I thank the hon. Gentleman for that intervention, and I noted his intervention on the Prime Minister and what the Prime Minister said. In the end, however, although it would be convenient to blame advisers, it is the Prime Minister and Ministers who make the decisions, so the buck must stop with them. I think we need a more detailed explanation of why we are not proceeding with that proposal. Similarly, many of my constituents have made representations against plain packaging for cigarettes, and there are small shopkeepers in my constituency who think such a measure is wrong. We need a proper argument and debate on the issue, and when we come to a conclusion we must legislate.
My worry is that while looking at the new landscape of policing we seem to have forgotten that of the criminal justice system. When I was Justice Minister we set up the community legal service, which seems to have disappeared. Many law centres are closing. Sadly, the one I used to work for in Leicester, now called the community legal advice centre, had to close due to cuts of £700,000. It was used by 10,000 people every year. Right hon. and hon. Members across the House expect constituents to come to their surgeries and complain about different aspects of policy, but I am sure that now even more people are arriving with benefit and housing problems because of cuts to those services. Michael Turner, chairman of the Criminal Bar Association, anticipates that of 1,600 legal aid firms currently in existence, only 400 will remain once the cuts have gone through. There is nothing in the speech about that although there should have been because it is an issue of profound importance.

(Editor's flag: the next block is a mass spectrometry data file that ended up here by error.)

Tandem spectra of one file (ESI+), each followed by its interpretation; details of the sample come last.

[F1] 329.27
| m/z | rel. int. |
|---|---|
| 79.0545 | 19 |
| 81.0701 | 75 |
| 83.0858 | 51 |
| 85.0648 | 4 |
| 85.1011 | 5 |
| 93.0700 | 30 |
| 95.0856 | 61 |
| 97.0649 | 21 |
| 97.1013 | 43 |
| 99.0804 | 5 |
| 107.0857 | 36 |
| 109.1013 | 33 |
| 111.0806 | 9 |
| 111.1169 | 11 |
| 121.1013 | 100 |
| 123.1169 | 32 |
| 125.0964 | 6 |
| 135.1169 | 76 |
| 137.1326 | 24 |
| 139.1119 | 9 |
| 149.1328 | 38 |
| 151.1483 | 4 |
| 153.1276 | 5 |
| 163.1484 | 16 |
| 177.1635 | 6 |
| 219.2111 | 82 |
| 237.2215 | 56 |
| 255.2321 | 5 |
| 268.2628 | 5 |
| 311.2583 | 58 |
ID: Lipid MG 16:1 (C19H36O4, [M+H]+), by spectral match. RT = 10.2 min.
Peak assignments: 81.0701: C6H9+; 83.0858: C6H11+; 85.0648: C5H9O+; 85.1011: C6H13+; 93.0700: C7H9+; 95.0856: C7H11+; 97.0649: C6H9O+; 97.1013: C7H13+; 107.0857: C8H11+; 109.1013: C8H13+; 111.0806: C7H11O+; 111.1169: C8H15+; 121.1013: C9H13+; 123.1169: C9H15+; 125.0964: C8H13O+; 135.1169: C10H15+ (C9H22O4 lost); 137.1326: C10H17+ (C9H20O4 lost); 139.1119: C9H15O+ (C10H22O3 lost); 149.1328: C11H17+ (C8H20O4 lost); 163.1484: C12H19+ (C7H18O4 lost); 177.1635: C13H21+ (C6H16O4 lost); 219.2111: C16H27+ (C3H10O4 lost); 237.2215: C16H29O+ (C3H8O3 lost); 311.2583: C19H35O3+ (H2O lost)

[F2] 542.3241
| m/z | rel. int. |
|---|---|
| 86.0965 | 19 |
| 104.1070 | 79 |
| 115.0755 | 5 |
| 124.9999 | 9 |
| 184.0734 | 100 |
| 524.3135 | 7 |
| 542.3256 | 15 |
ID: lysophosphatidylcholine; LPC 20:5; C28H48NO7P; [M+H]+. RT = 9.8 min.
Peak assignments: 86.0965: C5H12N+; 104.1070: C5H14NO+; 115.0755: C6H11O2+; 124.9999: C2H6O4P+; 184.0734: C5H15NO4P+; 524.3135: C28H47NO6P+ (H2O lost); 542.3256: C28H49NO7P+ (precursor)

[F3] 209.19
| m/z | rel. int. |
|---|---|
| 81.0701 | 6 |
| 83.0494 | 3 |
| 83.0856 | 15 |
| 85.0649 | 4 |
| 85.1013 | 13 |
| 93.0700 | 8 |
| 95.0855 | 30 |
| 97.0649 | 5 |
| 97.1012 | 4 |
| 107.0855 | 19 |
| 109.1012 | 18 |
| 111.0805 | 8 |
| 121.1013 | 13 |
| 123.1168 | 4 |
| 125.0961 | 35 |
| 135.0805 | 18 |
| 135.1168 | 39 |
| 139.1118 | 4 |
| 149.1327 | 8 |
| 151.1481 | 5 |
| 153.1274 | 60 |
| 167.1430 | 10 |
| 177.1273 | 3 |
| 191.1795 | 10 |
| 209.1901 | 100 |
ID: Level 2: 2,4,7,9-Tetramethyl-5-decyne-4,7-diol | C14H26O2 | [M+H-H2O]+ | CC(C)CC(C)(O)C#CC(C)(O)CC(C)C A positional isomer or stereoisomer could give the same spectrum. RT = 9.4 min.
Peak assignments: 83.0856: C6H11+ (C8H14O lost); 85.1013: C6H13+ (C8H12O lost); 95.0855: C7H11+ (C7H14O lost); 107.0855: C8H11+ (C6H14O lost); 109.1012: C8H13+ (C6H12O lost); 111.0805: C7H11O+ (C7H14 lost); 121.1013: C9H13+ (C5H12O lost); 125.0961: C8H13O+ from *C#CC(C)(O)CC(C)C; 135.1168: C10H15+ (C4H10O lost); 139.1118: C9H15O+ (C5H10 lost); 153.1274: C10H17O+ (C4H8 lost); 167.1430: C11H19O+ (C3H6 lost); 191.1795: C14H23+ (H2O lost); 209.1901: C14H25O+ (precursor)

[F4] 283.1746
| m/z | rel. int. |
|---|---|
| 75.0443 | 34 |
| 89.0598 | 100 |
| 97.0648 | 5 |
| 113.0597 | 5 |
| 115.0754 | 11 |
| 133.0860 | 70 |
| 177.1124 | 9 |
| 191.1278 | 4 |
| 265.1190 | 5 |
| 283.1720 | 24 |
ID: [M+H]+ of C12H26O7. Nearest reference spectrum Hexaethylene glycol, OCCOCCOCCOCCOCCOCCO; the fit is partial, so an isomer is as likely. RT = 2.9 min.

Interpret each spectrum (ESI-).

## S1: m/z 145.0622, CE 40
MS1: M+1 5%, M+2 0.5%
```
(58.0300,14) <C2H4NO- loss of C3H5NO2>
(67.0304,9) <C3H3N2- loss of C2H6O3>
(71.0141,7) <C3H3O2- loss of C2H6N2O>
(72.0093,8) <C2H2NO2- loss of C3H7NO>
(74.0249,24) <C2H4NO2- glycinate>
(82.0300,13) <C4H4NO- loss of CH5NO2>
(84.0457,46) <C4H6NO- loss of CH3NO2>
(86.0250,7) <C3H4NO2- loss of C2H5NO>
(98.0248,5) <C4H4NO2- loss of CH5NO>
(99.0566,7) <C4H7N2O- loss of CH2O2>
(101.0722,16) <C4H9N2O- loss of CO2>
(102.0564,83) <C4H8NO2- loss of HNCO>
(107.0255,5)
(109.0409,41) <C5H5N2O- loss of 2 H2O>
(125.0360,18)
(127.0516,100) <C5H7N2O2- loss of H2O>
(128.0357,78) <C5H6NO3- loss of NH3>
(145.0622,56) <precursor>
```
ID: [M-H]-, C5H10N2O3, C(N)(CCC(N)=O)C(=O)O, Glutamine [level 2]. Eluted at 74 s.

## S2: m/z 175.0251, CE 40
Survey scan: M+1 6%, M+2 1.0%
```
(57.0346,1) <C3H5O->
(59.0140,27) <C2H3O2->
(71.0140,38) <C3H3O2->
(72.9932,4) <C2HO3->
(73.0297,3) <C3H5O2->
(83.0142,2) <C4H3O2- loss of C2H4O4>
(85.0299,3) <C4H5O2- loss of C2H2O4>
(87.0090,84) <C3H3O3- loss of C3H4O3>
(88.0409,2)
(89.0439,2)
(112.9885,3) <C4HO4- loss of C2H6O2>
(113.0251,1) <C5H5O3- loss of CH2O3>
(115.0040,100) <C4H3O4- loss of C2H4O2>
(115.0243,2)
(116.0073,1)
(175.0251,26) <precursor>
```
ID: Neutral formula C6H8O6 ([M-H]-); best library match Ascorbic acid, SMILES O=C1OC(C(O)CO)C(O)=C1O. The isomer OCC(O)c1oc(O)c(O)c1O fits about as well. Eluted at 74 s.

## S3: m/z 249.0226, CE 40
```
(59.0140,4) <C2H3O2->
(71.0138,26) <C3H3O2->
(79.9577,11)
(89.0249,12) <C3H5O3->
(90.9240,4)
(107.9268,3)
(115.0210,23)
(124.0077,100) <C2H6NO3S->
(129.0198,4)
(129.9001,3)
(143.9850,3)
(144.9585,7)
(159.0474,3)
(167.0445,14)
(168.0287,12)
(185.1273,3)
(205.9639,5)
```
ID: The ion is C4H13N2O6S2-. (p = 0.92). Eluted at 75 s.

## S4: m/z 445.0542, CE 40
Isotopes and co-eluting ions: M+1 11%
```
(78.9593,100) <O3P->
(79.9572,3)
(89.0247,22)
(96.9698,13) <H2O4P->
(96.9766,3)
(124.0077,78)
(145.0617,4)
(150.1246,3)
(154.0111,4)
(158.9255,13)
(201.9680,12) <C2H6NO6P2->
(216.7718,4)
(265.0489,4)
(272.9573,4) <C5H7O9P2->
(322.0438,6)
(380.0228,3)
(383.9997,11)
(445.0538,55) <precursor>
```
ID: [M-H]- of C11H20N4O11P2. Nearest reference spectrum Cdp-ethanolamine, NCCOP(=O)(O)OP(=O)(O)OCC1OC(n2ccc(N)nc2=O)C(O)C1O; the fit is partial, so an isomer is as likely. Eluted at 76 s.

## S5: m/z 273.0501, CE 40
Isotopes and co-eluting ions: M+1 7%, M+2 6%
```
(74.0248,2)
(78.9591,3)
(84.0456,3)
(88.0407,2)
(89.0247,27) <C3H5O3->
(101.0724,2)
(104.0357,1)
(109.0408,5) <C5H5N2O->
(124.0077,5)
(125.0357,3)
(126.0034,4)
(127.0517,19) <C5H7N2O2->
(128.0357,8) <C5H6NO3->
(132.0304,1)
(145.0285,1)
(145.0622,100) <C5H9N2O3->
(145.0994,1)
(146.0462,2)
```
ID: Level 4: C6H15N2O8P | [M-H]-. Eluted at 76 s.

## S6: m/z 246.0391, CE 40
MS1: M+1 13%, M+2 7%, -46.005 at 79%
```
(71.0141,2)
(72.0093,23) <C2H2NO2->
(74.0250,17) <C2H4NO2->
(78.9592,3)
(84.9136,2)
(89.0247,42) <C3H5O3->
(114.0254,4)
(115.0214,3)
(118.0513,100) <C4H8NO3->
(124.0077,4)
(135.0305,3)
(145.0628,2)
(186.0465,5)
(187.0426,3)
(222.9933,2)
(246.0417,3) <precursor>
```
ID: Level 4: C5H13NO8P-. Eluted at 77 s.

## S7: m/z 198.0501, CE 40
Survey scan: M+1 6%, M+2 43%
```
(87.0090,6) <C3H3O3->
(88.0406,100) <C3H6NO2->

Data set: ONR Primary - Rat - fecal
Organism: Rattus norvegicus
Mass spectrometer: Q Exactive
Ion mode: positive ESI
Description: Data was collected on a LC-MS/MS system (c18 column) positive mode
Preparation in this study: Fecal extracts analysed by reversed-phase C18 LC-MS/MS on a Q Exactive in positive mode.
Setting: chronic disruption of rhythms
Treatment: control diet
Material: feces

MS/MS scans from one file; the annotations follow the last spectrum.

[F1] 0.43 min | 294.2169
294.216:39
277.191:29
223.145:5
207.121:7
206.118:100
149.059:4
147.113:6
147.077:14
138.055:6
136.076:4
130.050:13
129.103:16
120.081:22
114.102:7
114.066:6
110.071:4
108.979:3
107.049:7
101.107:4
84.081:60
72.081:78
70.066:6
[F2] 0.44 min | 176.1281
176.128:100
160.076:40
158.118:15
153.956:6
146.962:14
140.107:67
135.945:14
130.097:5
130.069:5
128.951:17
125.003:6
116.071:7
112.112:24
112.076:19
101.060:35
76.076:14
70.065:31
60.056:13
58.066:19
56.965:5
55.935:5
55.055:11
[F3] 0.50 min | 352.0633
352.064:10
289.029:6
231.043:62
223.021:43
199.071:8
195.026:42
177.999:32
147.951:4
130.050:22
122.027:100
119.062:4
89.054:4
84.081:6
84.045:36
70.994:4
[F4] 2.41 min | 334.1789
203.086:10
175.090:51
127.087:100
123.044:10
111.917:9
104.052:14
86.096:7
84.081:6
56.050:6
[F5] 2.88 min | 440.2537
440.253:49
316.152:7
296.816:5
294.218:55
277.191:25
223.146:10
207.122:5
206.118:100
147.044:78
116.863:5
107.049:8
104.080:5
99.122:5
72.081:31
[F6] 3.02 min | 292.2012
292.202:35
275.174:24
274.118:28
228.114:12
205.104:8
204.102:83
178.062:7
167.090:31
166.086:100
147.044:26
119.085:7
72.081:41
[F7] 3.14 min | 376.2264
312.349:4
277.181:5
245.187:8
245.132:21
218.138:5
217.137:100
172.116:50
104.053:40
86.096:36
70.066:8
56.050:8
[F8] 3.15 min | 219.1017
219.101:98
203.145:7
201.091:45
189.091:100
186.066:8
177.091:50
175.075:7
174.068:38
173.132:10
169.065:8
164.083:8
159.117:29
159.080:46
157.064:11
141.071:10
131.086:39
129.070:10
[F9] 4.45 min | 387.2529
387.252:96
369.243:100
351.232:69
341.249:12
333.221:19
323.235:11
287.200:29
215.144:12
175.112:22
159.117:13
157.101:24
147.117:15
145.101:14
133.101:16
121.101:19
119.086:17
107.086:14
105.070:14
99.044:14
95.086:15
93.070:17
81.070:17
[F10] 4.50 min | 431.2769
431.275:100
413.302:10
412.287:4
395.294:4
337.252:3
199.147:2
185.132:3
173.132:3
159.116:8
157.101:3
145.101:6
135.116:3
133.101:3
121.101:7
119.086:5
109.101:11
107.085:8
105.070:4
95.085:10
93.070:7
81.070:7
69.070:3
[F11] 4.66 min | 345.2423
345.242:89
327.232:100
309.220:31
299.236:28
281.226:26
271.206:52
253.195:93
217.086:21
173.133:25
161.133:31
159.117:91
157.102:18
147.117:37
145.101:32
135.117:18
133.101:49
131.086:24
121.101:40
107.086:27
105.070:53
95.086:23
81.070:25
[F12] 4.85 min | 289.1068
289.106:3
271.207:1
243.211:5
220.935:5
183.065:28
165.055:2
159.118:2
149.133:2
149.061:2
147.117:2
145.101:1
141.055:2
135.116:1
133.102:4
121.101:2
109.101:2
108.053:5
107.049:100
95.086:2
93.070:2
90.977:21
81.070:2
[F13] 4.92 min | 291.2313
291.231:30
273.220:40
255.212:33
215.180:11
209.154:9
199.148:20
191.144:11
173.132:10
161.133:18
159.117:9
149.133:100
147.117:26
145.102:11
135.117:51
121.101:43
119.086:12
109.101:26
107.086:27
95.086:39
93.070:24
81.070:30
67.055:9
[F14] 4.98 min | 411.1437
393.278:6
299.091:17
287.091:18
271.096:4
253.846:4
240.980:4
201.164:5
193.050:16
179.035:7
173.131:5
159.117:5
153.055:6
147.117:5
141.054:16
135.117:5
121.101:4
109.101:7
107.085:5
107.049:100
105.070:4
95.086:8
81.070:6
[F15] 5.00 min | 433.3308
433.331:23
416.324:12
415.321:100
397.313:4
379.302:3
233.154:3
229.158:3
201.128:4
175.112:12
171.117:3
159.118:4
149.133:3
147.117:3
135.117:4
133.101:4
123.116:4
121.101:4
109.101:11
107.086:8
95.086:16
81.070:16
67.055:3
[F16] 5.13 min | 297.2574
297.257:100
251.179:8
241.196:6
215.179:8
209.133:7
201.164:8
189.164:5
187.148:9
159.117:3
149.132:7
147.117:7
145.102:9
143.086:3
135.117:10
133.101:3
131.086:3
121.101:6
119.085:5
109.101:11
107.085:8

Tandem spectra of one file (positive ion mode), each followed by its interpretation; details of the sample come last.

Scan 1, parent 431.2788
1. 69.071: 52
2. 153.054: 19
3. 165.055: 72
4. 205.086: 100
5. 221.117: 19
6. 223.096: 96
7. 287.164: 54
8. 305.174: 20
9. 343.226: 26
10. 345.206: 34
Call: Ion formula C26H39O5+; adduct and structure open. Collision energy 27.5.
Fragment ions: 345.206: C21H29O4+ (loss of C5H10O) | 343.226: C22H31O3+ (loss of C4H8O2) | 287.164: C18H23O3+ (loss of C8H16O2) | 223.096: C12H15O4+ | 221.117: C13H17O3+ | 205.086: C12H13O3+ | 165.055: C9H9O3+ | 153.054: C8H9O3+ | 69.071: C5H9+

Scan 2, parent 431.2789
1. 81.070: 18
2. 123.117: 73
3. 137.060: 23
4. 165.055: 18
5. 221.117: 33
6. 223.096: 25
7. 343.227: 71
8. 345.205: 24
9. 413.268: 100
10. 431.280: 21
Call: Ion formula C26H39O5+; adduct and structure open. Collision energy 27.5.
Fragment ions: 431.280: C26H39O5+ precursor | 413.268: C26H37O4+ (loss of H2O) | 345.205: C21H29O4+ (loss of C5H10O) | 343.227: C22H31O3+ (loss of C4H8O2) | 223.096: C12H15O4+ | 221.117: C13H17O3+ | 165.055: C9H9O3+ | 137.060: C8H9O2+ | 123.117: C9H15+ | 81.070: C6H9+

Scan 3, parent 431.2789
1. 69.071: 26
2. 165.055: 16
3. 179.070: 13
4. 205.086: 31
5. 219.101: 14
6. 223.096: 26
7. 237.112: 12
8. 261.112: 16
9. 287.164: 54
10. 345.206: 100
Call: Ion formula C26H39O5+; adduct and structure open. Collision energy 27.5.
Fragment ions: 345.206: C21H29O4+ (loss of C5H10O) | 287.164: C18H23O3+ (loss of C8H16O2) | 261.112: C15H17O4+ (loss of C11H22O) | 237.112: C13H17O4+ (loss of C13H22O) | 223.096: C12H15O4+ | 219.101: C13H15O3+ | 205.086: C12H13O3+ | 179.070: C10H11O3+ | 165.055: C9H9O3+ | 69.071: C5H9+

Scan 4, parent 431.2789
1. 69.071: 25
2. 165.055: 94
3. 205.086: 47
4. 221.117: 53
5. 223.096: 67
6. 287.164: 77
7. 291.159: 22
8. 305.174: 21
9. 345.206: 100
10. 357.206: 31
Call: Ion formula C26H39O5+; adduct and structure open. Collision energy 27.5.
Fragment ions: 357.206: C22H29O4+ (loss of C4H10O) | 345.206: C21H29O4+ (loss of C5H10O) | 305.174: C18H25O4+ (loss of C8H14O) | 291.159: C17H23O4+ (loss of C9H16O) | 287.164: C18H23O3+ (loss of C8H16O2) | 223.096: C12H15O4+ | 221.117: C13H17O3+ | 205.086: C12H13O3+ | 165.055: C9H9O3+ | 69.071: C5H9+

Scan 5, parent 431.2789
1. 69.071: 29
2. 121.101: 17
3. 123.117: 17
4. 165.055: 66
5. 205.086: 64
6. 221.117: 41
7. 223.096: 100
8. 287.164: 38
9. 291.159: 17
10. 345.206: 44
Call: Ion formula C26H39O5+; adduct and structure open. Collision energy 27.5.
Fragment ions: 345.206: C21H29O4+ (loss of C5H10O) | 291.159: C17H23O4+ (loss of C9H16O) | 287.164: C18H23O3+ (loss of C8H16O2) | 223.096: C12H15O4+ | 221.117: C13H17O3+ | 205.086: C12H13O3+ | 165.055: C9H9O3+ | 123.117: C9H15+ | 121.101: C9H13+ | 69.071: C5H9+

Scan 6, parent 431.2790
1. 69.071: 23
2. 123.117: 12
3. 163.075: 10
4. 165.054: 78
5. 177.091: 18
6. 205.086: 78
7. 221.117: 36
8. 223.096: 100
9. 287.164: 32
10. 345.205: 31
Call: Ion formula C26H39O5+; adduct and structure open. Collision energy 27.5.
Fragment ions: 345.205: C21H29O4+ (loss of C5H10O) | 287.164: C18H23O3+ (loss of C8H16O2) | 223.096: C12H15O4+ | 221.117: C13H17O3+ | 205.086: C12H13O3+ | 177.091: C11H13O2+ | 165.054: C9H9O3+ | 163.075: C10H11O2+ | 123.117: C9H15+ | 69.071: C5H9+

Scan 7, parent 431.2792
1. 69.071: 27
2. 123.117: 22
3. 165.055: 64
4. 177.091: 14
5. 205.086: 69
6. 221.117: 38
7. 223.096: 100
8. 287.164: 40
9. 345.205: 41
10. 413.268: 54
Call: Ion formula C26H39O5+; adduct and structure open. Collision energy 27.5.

In conclusion, I am sorry that the Queen’s Speech contained nothing more about the health service. As the House knows, I have type 2 diabetes. Practically every day the newspapers carry information about the fact that diabetes is becoming an epidemic in this country, and I know that a number of Members of this House also suffer from it. We need legislation to deal with soft drinks companies that have not adhered to the principles of the responsibility deal. It is still the case that every can of Coke contains eight teaspoons of sugar, and we should be beginning—and pursuing—a war on salt. Unless we do that, diabetes will get much worse in this country. There is no legislation on that issue, but I take heart from the final words of the Queen’s Speech, which state that “other measures” will be placed before the House. That is the get-out clause for the Government, and I hope those other measures will include some of the issues discussed today that were not able to be included in the Gracious Speech.